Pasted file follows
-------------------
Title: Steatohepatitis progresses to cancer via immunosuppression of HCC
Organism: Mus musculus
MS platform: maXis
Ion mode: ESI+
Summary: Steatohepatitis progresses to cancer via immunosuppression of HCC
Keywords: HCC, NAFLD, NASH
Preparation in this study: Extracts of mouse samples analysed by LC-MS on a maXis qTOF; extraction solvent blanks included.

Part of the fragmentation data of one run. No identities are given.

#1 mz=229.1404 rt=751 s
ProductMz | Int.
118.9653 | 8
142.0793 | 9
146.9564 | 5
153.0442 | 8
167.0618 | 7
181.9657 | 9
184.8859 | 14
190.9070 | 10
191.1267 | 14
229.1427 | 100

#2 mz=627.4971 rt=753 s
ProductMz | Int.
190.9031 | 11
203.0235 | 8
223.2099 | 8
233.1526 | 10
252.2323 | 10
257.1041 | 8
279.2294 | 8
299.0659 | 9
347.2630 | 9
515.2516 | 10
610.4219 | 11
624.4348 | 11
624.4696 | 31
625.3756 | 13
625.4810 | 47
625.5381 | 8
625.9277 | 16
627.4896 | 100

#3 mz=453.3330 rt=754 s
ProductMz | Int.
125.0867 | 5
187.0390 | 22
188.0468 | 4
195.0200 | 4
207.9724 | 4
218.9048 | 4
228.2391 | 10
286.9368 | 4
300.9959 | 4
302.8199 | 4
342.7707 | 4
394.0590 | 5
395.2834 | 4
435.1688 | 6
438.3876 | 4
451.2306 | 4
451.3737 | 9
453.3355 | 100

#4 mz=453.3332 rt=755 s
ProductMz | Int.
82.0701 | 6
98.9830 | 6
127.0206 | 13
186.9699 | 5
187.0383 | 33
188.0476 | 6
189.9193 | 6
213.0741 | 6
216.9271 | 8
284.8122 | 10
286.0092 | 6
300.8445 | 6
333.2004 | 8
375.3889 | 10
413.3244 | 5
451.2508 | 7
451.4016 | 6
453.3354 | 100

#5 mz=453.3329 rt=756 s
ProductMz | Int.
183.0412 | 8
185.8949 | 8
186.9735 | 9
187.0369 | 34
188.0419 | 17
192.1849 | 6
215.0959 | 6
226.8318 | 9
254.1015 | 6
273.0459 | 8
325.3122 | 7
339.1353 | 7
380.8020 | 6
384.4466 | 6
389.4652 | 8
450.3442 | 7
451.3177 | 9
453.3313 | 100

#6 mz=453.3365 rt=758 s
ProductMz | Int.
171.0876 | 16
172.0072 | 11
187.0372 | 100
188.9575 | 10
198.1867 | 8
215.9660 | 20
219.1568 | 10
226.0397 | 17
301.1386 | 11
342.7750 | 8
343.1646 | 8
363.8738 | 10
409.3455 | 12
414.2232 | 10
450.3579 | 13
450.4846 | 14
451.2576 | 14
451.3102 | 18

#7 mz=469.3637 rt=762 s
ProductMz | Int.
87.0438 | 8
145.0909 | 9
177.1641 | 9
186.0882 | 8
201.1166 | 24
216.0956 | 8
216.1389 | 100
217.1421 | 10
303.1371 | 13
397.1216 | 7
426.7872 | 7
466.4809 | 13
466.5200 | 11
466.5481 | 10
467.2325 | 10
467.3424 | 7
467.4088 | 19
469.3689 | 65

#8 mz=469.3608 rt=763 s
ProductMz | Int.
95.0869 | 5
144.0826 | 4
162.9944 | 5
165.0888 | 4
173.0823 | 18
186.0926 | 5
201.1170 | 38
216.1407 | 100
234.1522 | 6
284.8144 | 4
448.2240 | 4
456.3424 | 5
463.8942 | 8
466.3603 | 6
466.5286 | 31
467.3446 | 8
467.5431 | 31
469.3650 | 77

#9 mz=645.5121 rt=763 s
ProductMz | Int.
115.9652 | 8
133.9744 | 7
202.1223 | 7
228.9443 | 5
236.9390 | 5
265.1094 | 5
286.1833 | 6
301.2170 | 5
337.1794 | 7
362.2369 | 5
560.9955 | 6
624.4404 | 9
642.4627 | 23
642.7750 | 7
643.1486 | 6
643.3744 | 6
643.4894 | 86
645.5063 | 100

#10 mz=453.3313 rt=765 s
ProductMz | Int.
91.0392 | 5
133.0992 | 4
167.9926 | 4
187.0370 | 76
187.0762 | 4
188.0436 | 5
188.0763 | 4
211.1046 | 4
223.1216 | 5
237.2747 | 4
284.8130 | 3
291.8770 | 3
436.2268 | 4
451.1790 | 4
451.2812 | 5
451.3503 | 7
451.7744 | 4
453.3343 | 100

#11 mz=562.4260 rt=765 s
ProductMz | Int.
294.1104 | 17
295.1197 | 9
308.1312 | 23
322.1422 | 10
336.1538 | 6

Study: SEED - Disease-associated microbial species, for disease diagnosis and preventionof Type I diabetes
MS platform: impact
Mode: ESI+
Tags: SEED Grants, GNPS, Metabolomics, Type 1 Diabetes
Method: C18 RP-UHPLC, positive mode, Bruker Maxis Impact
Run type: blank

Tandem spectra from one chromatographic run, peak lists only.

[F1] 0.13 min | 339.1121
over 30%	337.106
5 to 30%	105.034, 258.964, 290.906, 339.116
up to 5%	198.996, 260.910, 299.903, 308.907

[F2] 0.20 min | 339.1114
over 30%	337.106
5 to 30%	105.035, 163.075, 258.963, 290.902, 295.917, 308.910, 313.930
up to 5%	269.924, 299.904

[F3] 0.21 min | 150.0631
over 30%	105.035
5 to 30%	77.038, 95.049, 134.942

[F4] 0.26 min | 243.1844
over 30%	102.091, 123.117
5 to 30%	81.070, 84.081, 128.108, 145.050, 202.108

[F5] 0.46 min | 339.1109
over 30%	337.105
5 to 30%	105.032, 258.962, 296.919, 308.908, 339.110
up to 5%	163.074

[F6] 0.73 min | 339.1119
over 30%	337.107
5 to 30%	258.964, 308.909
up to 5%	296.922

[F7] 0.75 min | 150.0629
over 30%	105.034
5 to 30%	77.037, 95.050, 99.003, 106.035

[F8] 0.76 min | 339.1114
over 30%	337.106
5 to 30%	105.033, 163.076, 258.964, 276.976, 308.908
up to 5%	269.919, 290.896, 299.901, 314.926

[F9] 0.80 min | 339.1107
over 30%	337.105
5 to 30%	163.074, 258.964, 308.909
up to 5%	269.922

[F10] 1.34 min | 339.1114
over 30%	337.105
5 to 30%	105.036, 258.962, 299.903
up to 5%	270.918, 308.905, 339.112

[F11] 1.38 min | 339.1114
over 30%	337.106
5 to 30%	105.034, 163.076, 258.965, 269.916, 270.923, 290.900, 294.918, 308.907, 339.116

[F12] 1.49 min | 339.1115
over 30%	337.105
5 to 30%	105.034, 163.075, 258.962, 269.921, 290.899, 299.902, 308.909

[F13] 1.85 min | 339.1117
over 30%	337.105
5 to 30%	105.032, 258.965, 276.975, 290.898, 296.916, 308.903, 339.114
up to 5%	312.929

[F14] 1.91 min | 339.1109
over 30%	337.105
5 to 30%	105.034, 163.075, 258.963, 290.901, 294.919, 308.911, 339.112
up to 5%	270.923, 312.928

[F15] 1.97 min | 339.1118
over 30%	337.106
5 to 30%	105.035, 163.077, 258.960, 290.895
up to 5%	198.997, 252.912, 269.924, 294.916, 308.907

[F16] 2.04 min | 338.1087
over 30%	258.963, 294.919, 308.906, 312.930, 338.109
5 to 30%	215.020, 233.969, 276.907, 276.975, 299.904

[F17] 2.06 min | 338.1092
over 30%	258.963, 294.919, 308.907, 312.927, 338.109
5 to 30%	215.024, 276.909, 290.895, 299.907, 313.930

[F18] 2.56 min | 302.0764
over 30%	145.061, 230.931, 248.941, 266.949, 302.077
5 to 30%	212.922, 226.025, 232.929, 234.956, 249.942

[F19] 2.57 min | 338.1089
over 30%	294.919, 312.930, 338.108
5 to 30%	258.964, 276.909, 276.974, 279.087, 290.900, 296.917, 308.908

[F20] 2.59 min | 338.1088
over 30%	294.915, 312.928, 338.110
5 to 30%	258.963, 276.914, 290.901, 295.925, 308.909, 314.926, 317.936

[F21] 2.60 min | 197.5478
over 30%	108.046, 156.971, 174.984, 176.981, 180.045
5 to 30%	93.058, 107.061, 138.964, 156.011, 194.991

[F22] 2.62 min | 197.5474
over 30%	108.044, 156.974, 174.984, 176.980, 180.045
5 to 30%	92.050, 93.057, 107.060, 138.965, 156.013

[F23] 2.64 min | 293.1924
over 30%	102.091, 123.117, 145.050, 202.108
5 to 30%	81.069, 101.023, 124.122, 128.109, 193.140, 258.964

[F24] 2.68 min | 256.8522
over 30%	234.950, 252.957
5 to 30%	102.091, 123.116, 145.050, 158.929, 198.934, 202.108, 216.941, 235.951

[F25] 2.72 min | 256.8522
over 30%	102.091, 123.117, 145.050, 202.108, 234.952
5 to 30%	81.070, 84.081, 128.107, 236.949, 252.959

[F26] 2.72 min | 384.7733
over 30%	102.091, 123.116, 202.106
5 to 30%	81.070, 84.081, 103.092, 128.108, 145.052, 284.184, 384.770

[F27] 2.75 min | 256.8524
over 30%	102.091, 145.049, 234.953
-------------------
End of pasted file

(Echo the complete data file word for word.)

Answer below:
Title: Steatohepatitis progresses to cancer via immunosuppression of HCC
Organism: Mus musculus
MS platform: maXis
Ion mode: ESI+
Summary: Steatohepatitis progresses to cancer via immunosuppression of HCC
Keywords: HCC, NAFLD, NASH
Preparation in this study: Extracts of mouse samples analysed by LC-MS on a maXis qTOF; extraction solvent blanks included.

Part of the fragmentation data of one run. No identities are given.

#1 mz=229.1404 rt=751 s
ProductMz | Int.
118.9653 | 8
142.0793 | 9
146.9564 | 5
153.0442 | 8
167.0618 | 7
181.9657 | 9
184.8859 | 14
190.9070 | 10
191.1267 | 14
229.1427 | 100

#2 mz=627.4971 rt=753 s
ProductMz | Int.
190.9031 | 11
203.0235 | 8
223.2099 | 8
233.1526 | 10
252.2323 | 10
257.1041 | 8
279.2294 | 8
299.0659 | 9
347.2630 | 9
515.2516 | 10
610.4219 | 11
624.4348 | 11
624.4696 | 31
625.3756 | 13
625.4810 | 47
625.5381 | 8
625.9277 | 16
627.4896 | 100

#3 mz=453.3330 rt=754 s
ProductMz | Int.
125.0867 | 5
187.0390 | 22
188.0468 | 4
195.0200 | 4
207.9724 | 4
218.9048 | 4
228.2391 | 10
286.9368 | 4
300.9959 | 4
302.8199 | 4
342.7707 | 4
394.0590 | 5
395.2834 | 4
435.1688 | 6
438.3876 | 4
451.2306 | 4
451.3737 | 9
453.3355 | 100

#4 mz=453.3332 rt=755 s
ProductMz | Int.
82.0701 | 6
98.9830 | 6
127.0206 | 13
186.9699 | 5
187.0383 | 33
188.0476 | 6
189.9193 | 6
213.0741 | 6
216.9271 | 8
284.8122 | 10
286.0092 | 6
300.8445 | 6
333.2004 | 8
375.3889 | 10
413.3244 | 5
451.2508 | 7
451.4016 | 6
453.3354 | 100

#5 mz=453.3329 rt=756 s
ProductMz | Int.
183.0412 | 8
185.8949 | 8
186.9735 | 9
187.0369 | 34
188.0419 | 17
192.1849 | 6
215.0959 | 6
226.8318 | 9
254.1015 | 6
273.0459 | 8
325.3122 | 7
339.1353 | 7
380.8020 | 6
384.4466 | 6
389.4652 | 8
450.3442 | 7
451.3177 | 9
453.3313 | 100

#6 mz=453.3365 rt=758 s
ProductMz | Int.
171.0876 | 16
172.0072 | 11
187.0372 | 100
188.9575 | 10
198.1867 | 8
215.9660 | 20
219.1568 | 10
226.0397 | 17
301.1386 | 11
342.7750 | 8
343.1646 | 8
363.8738 | 10
409.3455 | 12
414.2232 | 10
450.3579 | 13
450.4846 | 14
451.2576 | 14
451.3102 | 18

#7 mz=469.3637 rt=762 s
ProductMz | Int.
87.0438 | 8
145.0909 | 9
177.1641 | 9
186.0882 | 8
201.1166 | 24
216.0956 | 8
216.1389 | 100
217.1421 | 10
303.1371 | 13
397.1216 | 7
426.7872 | 7
466.4809 | 13
466.5200 | 11
466.5481 | 10
467.2325 | 10
467.3424 | 7
467.4088 | 19
469.3689 | 65

#8 mz=469.3608 rt=763 s
ProductMz | Int.
95.0869 | 5
144.0826 | 4
162.9944 | 5
165.0888 | 4
173.0823 | 18
186.0926 | 5
201.1170 | 38
216.1407 | 100
234.1522 | 6
284.8144 | 4
448.2240 | 4
456.3424 | 5
463.8942 | 8
466.3603 | 6
466.5286 | 31
467.3446 | 8
467.5431 | 31
469.3650 | 77

#9 mz=645.5121 rt=763 s
ProductMz | Int.
115.9652 | 8
133.9744 | 7
202.1223 | 7
228.9443 | 5
236.9390 | 5
265.1094 | 5
286.1833 | 6
301.2170 | 5
337.1794 | 7
362.2369 | 5
560.9955 | 6
624.4404 | 9
642.4627 | 23
642.7750 | 7
643.1486 | 6
643.3744 | 6
643.4894 | 86
645.5063 | 100

#10 mz=453.3313 rt=765 s
ProductMz | Int.
91.0392 | 5
133.0992 | 4
167.9926 | 4
187.0370 | 76
187.0762 | 4
188.0436 | 5
188.0763 | 4
211.1046 | 4
223.1216 | 5
237.2747 | 4
284.8130 | 3
291.8770 | 3
436.2268 | 4
451.1790 | 4
451.2812 | 5
451.3503 | 7
451.7744 | 4
453.3343 | 100

#11 mz=562.4260 rt=765 s
ProductMz | Int.
294.1104 | 17
295.1197 | 9
308.1312 | 23
322.1422 | 10
336.1538 | 6

Study: SEED - Disease-associated microbial species, for disease diagnosis and preventionof Type I diabetes
MS platform: impact
Mode: ESI+
Tags: SEED Grants, GNPS, Metabolomics, Type 1 Diabetes
Method: C18 RP-UHPLC, positive mode, Bruker Maxis Impact
Run type: blank

Tandem spectra from one chromatographic run, peak lists only.

[F1] 0.13 min | 339.1121
over 30%	337.106
5 to 30%	105.034, 258.964, 290.906, 339.116
up to 5%	198.996, 260.910, 299.903, 308.907

[F2] 0.20 min | 339.1114
over 30%	337.106
5 to 30%	105.035, 163.075, 258.963, 290.902, 295.917, 308.910, 313.930
up to 5%	269.924, 299.904

[F3] 0.21 min | 150.0631
over 30%	105.035
5 to 30%	77.038, 95.049, 134.942

[F4] 0.26 min | 243.1844
over 30%	102.091, 123.117
5 to 30%	81.070, 84.081, 128.108, 145.050, 202.108

[F5] 0.46 min | 339.1109
over 30%	337.105
5 to 30%	105.032, 258.962, 296.919, 308.908, 339.110
up to 5%	163.074

[F6] 0.73 min | 339.1119
over 30%	337.107
5 to 30%	258.964, 308.909
up to 5%	296.922

[F7] 0.75 min | 150.0629
over 30%	105.034
5 to 30%	77.037, 95.050, 99.003, 106.035

[F8] 0.76 min | 339.1114
over 30%	337.106
5 to 30%	105.033, 163.076, 258.964, 276.976, 308.908
up to 5%	269.919, 290.896, 299.901, 314.926

[F9] 0.80 min | 339.1107
over 30%	337.105
5 to 30%	163.074, 258.964, 308.909
up to 5%	269.922

[F10] 1.34 min | 339.1114
over 30%	337.105
5 to 30%	105.036, 258.962, 299.903
up to 5%	270.918, 308.905, 339.112

[F11] 1.38 min | 339.1114
over 30%	337.106
5 to 30%	105.034, 163.076, 258.965, 269.916, 270.923, 290.900, 294.918, 308.907, 339.116

[F12] 1.49 min | 339.1115
over 30%	337.105
5 to 30%	105.034, 163.075, 258.962, 269.921, 290.899, 299.902, 308.909

[F13] 1.85 min | 339.1117
over 30%	337.105
5 to 30%	105.032, 258.965, 276.975, 290.898, 296.916, 308.903, 339.114
up to 5%	312.929

[F14] 1.91 min | 339.1109
over 30%	337.105
5 to 30%	105.034, 163.075, 258.963, 290.901, 294.919, 308.911, 339.112
up to 5%	270.923, 312.928

[F15] 1.97 min | 339.1118
over 30%	337.106
5 to 30%	105.035, 163.077, 258.960, 290.895
up to 5%	198.997, 252.912, 269.924, 294.916, 308.907

[F16] 2.04 min | 338.1087
over 30%	258.963, 294.919, 308.906, 312.930, 338.109
5 to 30%	215.020, 233.969, 276.907, 276.975, 299.904

[F17] 2.06 min | 338.1092
over 30%	258.963, 294.919, 308.907, 312.927, 338.109
5 to 30%	215.024, 276.909, 290.895, 299.907, 313.930

[F18] 2.56 min | 302.0764
over 30%	145.061, 230.931, 248.941, 266.949, 302.077
5 to 30%	212.922, 226.025, 232.929, 234.956, 249.942

[F19] 2.57 min | 338.1089
over 30%	294.919, 312.930, 338.108
5 to 30%	258.964, 276.909, 276.974, 279.087, 290.900, 296.917, 308.908

[F20] 2.59 min | 338.1088
over 30%	294.915, 312.928, 338.110
5 to 30%	258.963, 276.914, 290.901, 295.925, 308.909, 314.926, 317.936

[F21] 2.60 min | 197.5478
over 30%	108.046, 156.971, 174.984, 176.981, 180.045
5 to 30%	93.058, 107.061, 138.964, 156.011, 194.991

[F22] 2.62 min | 197.5474
over 30%	108.044, 156.974, 174.984, 176.980, 180.045
5 to 30%	92.050, 93.057, 107.060, 138.965, 156.013

[F23] 2.64 min | 293.1924
over 30%	102.091, 123.117, 145.050, 202.108
5 to 30%	81.069, 101.023, 124.122, 128.109, 193.140, 258.964

[F24] 2.68 min | 256.8522
over 30%	234.950, 252.957
5 to 30%	102.091, 123.116, 145.050, 158.929, 198.934, 202.108, 216.941, 235.951

[F25] 2.72 min | 256.8522
over 30%	102.091, 123.117, 145.050, 202.108, 234.952
5 to 30%	81.070, 84.081, 128.107, 236.949, 252.959

[F26] 2.72 min | 384.7733
over 30%	102.091, 123.116, 202.106
5 to 30%	81.070, 84.081, 103.092, 128.108, 145.052, 284.184, 384.770

[F27] 2.75 min | 256.8524
over 30%	102.091, 145.049, 234.953